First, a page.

1. Limited time only! Sign up for a free 30min personal tutor trial with Chegg Tutors
    Dismiss Notice
Dismiss Notice
Join Physics Forums Today!
The friendliest, high quality science and math community on the planet! Everyone who loves science is here!

What is fluence?

  1. Sep 14, 2014 #1
    I am new to the fluence concept which is apparently the number of particle passing through an area.

    However how can this quantity ever be greater than zero....? In my mind there needs to be a timing interval to compute how many particles are passing through the area which I know is referred to as the flux.

    My professor explains this concept as a snapshot in time but that to me is flux. As the snapshot in time becomes infinitely small this 'fluence' should go to zero... right?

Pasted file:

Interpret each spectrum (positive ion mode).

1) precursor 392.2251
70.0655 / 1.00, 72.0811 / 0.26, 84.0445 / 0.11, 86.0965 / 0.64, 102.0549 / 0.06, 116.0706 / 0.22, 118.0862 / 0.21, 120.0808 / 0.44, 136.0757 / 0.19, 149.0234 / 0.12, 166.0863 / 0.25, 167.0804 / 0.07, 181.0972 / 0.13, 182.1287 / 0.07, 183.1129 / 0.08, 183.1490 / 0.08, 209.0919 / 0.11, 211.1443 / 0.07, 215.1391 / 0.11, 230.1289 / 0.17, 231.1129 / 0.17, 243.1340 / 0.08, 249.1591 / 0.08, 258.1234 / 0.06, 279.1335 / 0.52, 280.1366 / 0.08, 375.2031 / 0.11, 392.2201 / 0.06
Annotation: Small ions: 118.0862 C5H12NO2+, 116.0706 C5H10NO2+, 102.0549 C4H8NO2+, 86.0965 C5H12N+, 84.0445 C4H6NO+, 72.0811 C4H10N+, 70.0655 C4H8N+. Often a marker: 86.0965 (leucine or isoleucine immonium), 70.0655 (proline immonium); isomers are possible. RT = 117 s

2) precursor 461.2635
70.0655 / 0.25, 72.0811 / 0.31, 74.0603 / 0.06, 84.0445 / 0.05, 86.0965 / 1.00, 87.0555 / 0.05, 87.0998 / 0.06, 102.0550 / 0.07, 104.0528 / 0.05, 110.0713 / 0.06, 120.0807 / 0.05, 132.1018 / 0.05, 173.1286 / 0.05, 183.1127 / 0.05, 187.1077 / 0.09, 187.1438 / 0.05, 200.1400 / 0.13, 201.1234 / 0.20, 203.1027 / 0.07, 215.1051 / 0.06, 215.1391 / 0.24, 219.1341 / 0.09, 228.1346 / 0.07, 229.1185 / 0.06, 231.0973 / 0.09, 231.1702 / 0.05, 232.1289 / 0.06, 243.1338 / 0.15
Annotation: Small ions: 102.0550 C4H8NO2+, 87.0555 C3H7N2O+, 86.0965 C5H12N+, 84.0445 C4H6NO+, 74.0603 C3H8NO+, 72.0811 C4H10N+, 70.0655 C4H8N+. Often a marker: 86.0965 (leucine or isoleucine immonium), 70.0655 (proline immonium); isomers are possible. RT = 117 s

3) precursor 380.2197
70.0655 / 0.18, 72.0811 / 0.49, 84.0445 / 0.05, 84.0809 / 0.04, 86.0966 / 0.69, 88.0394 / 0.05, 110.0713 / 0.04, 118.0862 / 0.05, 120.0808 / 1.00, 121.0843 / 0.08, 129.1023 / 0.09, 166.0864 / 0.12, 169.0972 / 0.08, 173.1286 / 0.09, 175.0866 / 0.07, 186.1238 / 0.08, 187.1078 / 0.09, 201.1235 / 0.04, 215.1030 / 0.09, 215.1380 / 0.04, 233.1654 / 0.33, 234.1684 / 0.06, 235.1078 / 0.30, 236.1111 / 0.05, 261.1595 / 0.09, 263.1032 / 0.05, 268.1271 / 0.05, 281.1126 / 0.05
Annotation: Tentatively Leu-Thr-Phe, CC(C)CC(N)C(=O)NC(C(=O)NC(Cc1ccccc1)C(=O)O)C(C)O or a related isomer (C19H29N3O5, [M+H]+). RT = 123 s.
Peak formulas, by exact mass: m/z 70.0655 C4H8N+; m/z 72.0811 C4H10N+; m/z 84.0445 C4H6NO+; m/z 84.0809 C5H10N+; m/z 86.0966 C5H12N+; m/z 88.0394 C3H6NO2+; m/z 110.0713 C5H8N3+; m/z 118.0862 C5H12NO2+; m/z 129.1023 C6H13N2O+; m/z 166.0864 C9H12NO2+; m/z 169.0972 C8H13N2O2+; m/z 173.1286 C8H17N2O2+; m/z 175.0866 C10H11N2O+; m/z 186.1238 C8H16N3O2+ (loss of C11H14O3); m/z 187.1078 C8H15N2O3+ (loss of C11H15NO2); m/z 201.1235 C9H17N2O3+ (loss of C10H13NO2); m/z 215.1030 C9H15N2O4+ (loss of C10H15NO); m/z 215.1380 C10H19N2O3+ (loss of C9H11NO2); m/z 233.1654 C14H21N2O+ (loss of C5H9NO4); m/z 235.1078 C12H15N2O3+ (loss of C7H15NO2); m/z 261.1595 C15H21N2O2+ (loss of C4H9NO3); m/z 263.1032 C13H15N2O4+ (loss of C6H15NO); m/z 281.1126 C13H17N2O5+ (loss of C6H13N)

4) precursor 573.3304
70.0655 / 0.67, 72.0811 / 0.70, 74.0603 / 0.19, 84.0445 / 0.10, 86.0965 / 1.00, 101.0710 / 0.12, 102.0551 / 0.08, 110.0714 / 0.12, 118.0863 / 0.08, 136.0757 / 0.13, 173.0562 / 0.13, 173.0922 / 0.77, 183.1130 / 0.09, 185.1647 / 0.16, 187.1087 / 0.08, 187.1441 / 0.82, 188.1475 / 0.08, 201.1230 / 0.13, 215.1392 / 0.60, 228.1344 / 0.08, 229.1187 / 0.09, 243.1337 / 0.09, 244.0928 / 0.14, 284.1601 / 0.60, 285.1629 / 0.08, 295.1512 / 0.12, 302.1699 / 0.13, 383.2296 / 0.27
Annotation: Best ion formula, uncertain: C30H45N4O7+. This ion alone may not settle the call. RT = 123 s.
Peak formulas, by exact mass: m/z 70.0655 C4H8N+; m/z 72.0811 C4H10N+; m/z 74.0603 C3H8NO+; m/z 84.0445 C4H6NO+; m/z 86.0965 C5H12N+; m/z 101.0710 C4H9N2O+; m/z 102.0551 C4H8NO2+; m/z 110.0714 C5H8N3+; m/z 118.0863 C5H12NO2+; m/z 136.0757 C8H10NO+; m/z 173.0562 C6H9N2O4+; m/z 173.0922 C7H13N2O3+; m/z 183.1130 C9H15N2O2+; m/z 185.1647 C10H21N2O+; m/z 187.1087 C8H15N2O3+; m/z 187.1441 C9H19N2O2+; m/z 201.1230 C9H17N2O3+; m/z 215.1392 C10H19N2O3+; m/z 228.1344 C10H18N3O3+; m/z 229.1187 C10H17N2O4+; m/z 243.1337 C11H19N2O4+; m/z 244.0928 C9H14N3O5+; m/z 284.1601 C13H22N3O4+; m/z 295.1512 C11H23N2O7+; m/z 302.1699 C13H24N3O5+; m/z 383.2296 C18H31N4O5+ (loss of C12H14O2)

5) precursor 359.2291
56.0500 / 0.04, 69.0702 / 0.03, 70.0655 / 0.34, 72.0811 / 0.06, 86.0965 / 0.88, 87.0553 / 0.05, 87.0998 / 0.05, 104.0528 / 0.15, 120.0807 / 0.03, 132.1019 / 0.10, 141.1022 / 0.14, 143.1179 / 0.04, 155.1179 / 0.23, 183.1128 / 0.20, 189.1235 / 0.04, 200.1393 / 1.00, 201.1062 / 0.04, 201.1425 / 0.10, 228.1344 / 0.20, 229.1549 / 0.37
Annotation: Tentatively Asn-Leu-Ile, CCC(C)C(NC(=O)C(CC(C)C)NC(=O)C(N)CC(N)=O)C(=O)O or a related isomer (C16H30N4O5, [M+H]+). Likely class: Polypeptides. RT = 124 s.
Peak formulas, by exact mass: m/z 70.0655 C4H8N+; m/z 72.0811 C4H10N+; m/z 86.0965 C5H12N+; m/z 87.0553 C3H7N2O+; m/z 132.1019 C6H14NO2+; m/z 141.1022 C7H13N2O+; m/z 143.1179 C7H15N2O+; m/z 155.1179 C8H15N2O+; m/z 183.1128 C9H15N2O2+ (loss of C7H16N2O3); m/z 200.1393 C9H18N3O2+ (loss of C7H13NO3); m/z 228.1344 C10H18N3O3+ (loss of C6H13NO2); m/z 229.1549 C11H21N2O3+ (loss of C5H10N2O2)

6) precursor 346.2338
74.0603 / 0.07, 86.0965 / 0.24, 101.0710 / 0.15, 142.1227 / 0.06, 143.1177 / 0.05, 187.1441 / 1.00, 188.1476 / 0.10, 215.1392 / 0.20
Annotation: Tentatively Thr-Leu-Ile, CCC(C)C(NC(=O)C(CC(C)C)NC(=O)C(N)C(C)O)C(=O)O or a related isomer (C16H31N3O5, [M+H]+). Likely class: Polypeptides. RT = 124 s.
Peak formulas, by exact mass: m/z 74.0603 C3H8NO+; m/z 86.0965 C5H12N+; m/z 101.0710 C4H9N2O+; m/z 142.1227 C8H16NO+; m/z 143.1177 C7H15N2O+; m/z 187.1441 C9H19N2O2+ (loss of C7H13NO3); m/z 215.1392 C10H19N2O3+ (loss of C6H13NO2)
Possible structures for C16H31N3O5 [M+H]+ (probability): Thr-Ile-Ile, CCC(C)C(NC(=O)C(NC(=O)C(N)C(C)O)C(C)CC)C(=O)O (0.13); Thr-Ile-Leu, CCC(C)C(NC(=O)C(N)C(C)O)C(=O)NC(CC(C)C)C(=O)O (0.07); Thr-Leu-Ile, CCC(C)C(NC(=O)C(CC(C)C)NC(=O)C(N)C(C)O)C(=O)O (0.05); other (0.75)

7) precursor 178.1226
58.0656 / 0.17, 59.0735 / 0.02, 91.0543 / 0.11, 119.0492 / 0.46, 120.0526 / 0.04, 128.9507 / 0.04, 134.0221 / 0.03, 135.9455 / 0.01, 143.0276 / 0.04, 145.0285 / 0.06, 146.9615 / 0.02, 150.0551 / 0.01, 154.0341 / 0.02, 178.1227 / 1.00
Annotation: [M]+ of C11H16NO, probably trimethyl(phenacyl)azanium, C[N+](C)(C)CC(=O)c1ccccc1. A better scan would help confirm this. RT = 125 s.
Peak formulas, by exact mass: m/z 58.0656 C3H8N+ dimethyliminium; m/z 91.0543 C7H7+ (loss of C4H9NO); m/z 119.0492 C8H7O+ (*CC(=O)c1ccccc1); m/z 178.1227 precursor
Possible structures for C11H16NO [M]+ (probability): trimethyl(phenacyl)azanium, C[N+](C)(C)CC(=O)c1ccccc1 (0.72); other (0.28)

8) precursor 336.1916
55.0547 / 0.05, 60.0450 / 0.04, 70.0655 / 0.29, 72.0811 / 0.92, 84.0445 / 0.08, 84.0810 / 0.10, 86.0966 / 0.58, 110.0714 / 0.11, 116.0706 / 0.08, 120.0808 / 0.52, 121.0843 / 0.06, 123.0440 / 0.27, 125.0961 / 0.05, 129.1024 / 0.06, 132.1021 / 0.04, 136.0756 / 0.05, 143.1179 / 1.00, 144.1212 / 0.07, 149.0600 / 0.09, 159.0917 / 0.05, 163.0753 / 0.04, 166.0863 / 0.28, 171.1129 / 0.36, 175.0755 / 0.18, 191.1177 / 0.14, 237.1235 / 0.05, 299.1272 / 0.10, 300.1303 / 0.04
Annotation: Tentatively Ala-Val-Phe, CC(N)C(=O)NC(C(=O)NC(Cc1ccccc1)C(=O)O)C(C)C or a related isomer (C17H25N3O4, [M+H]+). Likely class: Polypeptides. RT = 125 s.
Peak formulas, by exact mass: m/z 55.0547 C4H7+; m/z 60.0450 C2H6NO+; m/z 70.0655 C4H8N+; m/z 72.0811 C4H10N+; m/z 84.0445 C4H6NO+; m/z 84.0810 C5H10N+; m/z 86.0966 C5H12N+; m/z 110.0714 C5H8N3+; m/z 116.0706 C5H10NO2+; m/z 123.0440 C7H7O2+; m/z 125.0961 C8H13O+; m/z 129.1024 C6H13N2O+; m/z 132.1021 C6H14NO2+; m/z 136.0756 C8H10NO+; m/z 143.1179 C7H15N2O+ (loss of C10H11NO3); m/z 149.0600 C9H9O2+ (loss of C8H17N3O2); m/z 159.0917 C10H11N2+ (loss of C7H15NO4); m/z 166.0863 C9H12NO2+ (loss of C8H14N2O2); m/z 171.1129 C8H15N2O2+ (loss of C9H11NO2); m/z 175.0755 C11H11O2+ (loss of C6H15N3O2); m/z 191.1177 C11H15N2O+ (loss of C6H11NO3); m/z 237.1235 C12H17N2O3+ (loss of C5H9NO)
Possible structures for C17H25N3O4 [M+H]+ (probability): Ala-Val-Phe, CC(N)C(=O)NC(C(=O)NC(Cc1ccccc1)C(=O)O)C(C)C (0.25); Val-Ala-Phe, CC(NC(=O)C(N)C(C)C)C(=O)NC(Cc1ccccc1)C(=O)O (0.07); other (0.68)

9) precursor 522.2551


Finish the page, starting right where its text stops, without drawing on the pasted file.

Any thoughts???
  2. jcsd
  3. Sep 14, 2014 #2


    User Avatar

    Staff: Mentor

    Per wiki:

    In physics, fluence is the flux (either particle or radiative flux) integrated over time. For particles, it is defined as the total number of particles that intersect a unit area in a specific time interval of interest, and has units of m–2 (number of particles per meter squared).
Share this great discussion with others via Reddit, Google+, Twitter, or Facebook